Vladimir Kartsev. Social Insects: A New Concept of Life

In the first part of the article, the death and aging of organisms are regarded as adaptive mechanisms essential for the evolution of a species. These processes are predetermined genetically, and they can be consciously influenced at the genetic and biochemical level (this area of study is being fruitfully developed by Academician Vladimir Skulachev). The second part focuses on social insects, whose unit of existence is the family and not the individual. In some species, the death of the family is rigidly programmed (probably, at the genetic level), whereas in others there are no limitations on life duration and the family is potentially immortal. This, however, is the case of cultural and functional rather than genetic immortality, since as a result of replacement of fertile individuals (queens) the family changes genetically over the centuries of its existence.

Anna Sonkina-Dorman. Medicine and Society in Search of the Meaning of Death-Bed Suffering

The rapid advancement of the possibilities of medicine in the 20th century, the medicalization of death and parallel development of palliative assistance raise previously nonexistent ethical questions. What determines a "good" death, is such a concept relevant at all and what is the way, with all the variety of meanings and values that illness, suffering and death may carry, to find uniform rules and attitudes for peaceful coexistence of very different people in modern pluralistic society?

Alexander Ediger. Playing Games with Death

A professional anatomic pathologist, answering questions put to him by OZ, tells about himself and his work. In his opinion, one's attitude towards death is one of the cornerstones of one's attitude towards life; therefore, it should be instilled in children from the earliest possible age.

Dick Swaab. Death

OZ publishes a chapter from the book We Are Our Brains. From the Womb to Alzheimer's by the noted Dutch neurophysiologist Dick Frans Swaab. The author of the book advocates euthanasia, believing that on the threshold of death a person can and must sum up the results of his or her life and make a sober-minded decision to depart from it. Such is the standpoint of the great scientist who has not only made a huge contribution to understanding how life is organized, but has also opened up new ways of fighting many grave illnesses.

Sergei Roganov. Modern Suicide: An Introduction to the Subject Matter

The article offers an overview of the main theories of suicidal behavior and new findings and studies in the field of suicidal behavior patterns. The author comes to a conclusion about the need to develop new integral theories of suicide that could represent models of biological, psychological and social mechanisms of suicide.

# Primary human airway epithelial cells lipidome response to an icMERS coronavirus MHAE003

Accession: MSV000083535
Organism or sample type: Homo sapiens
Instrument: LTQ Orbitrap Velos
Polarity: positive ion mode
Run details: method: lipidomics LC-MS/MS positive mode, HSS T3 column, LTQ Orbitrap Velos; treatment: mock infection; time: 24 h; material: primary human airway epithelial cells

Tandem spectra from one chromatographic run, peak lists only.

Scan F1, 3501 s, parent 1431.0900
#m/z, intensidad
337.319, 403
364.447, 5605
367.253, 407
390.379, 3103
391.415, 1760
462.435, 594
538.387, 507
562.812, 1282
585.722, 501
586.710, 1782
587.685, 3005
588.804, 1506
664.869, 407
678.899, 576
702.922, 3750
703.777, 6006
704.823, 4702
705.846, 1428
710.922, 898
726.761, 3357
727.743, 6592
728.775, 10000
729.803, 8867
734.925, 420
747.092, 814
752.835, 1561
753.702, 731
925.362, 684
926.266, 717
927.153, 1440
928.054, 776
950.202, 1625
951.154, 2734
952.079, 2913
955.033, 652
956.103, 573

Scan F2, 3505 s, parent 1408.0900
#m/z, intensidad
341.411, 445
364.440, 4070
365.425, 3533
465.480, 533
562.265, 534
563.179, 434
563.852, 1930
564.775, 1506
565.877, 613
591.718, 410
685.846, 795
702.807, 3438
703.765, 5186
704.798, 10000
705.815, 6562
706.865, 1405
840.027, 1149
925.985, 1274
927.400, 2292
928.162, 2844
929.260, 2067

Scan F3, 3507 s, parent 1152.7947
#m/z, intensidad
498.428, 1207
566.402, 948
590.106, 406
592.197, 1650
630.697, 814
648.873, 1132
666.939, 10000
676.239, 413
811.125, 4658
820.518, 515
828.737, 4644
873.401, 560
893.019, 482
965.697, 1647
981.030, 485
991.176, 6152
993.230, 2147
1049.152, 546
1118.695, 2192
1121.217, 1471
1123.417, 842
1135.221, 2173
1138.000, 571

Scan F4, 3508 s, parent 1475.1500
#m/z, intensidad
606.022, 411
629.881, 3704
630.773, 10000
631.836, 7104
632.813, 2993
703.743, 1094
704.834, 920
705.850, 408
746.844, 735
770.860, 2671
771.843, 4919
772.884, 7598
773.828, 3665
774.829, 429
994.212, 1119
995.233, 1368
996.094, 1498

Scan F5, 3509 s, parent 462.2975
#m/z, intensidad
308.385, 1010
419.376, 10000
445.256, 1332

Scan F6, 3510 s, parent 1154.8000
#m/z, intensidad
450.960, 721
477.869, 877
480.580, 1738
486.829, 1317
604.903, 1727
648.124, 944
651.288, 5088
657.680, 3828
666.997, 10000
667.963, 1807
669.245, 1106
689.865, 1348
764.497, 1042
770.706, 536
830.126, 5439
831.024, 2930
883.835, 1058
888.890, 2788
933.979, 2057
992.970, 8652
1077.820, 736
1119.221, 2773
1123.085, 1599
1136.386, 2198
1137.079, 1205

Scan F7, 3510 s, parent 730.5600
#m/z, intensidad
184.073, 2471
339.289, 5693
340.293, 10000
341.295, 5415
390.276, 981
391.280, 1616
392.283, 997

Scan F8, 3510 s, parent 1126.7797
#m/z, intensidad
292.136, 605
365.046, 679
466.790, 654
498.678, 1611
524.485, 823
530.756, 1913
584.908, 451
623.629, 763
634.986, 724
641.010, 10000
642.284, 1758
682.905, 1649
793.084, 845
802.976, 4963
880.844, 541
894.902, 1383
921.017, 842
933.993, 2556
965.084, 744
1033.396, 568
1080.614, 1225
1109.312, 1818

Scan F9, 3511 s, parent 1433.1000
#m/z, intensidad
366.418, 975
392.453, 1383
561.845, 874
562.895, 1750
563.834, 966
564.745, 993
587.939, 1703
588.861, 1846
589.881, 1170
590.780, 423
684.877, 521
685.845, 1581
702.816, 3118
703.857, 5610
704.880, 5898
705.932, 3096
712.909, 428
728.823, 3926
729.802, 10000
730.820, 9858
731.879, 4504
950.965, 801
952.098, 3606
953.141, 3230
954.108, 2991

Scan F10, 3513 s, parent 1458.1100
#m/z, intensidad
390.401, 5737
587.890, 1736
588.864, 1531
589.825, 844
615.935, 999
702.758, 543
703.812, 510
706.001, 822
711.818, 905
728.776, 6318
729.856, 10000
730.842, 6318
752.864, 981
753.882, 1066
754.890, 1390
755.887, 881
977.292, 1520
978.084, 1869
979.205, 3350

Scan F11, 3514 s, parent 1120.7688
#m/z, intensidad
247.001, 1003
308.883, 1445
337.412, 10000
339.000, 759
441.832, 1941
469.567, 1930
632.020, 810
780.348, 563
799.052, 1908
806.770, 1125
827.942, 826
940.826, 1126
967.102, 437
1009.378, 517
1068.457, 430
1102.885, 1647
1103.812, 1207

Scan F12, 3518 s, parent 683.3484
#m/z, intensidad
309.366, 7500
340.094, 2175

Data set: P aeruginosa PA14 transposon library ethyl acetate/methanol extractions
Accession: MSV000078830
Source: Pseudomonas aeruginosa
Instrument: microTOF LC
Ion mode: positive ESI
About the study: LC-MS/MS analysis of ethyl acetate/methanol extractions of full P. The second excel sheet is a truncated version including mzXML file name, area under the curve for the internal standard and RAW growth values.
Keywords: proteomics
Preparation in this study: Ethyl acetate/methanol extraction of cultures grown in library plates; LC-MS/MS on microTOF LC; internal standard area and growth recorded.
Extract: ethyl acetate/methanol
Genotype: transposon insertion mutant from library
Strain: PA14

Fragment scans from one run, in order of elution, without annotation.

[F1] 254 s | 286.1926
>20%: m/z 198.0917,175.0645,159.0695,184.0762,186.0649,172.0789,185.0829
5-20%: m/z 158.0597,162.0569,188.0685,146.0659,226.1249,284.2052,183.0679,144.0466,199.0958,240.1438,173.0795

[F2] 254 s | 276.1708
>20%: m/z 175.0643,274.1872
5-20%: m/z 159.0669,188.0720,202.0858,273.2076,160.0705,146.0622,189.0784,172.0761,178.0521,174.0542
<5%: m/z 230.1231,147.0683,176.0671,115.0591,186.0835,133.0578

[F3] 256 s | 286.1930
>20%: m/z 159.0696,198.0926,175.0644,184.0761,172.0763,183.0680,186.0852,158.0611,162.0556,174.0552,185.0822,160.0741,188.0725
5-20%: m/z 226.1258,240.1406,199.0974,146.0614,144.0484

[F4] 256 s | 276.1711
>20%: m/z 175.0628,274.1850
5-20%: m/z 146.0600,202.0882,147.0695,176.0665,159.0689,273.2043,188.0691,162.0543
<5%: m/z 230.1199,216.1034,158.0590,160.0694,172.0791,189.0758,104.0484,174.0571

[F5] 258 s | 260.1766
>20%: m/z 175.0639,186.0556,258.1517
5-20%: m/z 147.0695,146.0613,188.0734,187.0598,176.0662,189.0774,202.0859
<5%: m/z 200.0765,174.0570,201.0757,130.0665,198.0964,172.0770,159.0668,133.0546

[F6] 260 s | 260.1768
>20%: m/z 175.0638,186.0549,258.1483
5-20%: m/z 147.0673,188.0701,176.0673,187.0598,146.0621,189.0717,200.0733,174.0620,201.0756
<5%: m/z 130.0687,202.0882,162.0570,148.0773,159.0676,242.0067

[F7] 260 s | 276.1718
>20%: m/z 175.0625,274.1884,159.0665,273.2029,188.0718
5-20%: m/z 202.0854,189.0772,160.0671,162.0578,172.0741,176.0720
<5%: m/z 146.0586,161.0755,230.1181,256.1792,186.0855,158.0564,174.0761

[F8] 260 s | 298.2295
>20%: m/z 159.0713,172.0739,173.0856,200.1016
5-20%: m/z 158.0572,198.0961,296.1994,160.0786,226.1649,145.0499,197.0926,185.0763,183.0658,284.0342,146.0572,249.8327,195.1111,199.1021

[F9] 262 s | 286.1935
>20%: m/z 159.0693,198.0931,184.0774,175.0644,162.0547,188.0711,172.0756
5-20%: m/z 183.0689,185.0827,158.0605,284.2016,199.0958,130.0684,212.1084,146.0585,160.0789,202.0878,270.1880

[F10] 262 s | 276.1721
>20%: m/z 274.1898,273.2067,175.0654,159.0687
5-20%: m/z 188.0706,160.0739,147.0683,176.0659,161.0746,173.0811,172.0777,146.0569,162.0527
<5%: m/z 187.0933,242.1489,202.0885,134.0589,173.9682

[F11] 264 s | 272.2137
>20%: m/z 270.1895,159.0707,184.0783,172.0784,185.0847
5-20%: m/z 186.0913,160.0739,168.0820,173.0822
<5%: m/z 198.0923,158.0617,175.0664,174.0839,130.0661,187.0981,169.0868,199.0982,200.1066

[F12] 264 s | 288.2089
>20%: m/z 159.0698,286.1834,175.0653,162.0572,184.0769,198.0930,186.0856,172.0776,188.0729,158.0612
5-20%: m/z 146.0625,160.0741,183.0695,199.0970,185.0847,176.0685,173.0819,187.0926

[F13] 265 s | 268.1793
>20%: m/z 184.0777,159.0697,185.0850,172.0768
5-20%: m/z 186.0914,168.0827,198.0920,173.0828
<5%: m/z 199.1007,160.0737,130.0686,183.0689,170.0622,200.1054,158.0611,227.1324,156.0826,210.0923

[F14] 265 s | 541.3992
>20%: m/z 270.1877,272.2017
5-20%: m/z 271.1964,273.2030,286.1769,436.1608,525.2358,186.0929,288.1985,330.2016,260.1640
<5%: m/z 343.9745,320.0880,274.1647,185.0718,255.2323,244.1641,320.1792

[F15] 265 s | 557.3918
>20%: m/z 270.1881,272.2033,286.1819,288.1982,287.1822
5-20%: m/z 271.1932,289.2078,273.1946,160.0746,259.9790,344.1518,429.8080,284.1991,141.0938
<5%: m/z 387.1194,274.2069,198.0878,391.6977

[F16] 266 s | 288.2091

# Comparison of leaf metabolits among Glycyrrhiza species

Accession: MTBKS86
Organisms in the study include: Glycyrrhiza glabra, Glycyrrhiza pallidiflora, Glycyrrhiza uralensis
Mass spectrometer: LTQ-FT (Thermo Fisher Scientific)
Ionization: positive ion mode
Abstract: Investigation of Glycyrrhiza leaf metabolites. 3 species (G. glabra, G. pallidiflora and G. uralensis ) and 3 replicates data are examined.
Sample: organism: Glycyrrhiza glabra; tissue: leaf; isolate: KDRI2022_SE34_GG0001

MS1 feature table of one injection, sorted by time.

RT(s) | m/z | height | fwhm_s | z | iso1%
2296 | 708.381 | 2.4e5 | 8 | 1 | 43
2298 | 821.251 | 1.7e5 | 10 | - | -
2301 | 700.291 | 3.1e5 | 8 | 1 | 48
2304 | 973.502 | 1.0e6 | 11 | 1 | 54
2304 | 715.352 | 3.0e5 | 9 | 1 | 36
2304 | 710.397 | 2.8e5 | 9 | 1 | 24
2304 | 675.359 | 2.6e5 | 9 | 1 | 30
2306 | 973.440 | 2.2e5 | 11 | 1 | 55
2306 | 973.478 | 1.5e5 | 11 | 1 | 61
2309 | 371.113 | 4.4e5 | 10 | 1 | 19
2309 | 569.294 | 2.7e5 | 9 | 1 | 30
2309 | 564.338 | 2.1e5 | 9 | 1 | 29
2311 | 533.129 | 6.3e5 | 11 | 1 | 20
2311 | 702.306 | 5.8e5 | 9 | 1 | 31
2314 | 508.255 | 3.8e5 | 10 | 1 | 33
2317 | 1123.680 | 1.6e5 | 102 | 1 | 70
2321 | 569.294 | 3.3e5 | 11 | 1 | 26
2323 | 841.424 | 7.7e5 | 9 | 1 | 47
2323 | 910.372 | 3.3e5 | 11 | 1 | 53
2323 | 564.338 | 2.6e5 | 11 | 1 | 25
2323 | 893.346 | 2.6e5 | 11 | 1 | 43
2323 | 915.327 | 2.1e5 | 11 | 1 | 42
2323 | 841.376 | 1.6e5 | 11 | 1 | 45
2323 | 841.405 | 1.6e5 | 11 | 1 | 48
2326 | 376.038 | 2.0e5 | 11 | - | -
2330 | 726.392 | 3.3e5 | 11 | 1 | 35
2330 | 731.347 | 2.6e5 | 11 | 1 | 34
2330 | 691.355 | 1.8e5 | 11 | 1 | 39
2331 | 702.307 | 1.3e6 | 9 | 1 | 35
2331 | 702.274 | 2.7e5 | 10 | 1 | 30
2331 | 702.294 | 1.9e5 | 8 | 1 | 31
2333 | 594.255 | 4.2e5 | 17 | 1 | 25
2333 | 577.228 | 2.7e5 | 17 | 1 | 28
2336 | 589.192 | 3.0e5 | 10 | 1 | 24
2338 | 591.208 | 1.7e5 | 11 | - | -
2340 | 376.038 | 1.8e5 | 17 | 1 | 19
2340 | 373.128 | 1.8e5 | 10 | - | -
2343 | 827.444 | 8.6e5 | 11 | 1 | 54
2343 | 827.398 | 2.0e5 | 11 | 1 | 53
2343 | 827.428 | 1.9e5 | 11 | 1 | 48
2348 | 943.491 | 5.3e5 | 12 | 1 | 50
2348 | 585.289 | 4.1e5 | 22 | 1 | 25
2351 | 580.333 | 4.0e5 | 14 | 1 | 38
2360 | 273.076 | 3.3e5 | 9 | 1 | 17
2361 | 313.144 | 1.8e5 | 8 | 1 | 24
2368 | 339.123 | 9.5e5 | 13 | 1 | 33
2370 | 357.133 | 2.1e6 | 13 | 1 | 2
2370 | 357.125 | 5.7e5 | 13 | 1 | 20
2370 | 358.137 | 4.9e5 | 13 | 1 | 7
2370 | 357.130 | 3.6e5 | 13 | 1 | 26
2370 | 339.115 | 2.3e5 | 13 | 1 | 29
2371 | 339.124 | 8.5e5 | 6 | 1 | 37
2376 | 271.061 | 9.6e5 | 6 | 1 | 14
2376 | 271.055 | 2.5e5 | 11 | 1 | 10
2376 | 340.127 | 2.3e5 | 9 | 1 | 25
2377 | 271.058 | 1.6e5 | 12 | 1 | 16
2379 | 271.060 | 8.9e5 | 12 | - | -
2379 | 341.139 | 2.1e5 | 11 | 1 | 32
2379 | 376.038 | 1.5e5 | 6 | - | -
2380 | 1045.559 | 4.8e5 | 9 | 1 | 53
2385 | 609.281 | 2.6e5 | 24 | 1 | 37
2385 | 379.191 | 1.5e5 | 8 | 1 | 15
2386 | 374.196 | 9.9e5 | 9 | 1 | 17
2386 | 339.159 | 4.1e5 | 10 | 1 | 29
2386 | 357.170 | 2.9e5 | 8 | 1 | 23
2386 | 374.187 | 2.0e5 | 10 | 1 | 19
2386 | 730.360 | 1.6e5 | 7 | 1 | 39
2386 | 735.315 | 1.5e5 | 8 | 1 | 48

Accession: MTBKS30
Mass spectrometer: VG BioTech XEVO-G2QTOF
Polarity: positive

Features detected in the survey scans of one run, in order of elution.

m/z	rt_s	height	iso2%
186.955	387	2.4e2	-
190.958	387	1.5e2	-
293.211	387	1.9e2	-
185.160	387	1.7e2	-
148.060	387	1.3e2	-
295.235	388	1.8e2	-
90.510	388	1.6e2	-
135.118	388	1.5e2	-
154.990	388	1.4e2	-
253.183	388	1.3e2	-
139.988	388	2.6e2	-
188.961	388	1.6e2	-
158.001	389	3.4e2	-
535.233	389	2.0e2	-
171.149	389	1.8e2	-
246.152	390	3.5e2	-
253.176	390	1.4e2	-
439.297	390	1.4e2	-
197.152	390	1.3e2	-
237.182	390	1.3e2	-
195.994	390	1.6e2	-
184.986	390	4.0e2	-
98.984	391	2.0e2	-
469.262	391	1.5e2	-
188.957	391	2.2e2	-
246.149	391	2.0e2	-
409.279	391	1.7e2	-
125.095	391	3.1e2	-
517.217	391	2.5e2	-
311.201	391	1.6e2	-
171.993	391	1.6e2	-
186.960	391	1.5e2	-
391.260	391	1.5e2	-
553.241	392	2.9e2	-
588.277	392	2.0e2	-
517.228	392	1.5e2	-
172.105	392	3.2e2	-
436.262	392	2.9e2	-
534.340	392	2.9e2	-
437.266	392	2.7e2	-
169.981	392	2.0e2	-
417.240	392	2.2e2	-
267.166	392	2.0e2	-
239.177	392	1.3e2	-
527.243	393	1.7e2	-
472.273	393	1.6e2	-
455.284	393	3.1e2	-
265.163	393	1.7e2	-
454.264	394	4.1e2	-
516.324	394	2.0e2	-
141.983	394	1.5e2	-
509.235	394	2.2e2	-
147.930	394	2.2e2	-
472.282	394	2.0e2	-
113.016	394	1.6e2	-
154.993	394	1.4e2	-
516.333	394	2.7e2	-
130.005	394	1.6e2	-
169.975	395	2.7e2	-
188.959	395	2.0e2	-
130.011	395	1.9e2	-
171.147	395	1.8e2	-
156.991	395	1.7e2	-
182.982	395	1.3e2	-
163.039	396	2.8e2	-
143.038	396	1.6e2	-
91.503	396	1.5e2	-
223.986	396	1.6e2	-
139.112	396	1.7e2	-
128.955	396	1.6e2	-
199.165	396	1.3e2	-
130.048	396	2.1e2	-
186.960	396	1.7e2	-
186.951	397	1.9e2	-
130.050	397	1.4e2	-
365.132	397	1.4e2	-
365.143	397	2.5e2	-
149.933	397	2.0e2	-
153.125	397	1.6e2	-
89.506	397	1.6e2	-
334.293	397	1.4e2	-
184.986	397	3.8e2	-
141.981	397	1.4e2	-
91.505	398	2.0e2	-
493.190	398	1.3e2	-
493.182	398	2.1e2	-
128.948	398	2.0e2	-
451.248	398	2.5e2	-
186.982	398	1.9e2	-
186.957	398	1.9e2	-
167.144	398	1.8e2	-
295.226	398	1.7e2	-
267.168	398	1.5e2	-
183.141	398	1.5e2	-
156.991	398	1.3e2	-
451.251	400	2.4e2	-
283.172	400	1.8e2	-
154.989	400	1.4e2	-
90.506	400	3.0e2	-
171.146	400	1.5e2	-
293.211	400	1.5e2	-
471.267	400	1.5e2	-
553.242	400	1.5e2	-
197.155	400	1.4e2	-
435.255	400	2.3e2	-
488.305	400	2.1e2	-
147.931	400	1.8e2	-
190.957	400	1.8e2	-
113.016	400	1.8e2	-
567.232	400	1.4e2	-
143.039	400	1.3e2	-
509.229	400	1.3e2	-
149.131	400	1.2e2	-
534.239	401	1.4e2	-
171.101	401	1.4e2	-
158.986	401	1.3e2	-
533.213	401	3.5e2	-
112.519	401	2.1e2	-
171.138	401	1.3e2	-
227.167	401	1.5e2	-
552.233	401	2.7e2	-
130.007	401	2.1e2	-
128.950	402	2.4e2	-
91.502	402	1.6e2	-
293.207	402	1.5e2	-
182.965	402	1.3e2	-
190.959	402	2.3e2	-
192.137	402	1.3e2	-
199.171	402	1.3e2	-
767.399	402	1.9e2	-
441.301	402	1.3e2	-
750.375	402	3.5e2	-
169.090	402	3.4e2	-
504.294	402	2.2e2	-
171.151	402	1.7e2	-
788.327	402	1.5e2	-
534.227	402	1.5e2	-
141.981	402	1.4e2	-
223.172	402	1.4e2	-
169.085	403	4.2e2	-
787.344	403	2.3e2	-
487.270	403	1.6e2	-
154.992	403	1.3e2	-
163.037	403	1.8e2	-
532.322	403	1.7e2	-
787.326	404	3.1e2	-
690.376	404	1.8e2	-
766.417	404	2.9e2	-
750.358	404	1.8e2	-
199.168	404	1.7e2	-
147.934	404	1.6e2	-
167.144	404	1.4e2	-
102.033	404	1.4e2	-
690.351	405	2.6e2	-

Galina Belyayeva, Vadim Mikhailin. "You Fell Victims": The Phenomenon of Appropriating Death in the Soviet Tradition

Death is one of the most powerful mobilization resources used by the ruling groups even of the earliest state formations for drawing the population into solving various political problems. The article, based on recent studies in cognitive psychology, analyzes the specific features, mechanisms of implementing and evolution of the strategies for "appropriating" death by the power elites of the Soviet Union. The subject of the analysis is limited to the pictorial arts and cinema as the most effective means of propaganda.

Nikolai Khrenov. The Reverse Side of Life in the Cinema

The article centers on the change in the notions of death related to the transition from the totalitarian to post-totalitarian regime in Soviet Russia in the 20th century. These notions found expression in cinematographic forms. In the first half of the 20th century, Bolshevik ideology, transmitting the festive, optimistic atmosphere of life, managed to "tame" death. Ideology made it the basis for creating a new social cosmos. Post-Soviet society has again, just as was the case before the experiment with socialism, restored the perception of death characteristic of existentialism. However, this sharpened perception of death, which emerged in the situation of social anomie as a result of disintegration of forms of sociality is only typical of auteur cinema. This cinema is developing, resisting the spreading orientations of consumer society, and these orientations are linked to the striving to "hide" death, to make it invisible and nonexistent.

Alexander Pavlov. The Evolution of Black Humor in the American Cinema

The article examines the way in which death is represented in American comedy in the second half of the 20th century and discusses the status of comedy as such. The topics being addressed include bathroom humor, cynicism, absurdity, social satire, and also the role of laughter in breaking social taboos. Particular attention is given to the functions performed by laughter in the sphere of modern mass culture using the cinema as an example.


Sergei Roganov. Brain Death as a Legal Fiction

A review of the book Death, Dying, and Organ Transplantation: Reconstructing Medical Ethics at the End of Life by Franklin G. Miller and Robert D. Truog. Oxford University Press, USA, 2011, 198 p.

The review presents the main ideas of the need to revise the criterion of "brain death" as one of the principal criteria of human death. The authors of the book propose to abandon the existing practice of recovery of organs for transplant after the pronouncement of death of a person upon "brain death" in favor of reconstructing the existing medical ethics based on the principle of legal fiction.

Alexander Markov. Death from the River of Time

A review of the book Death in Maharashtra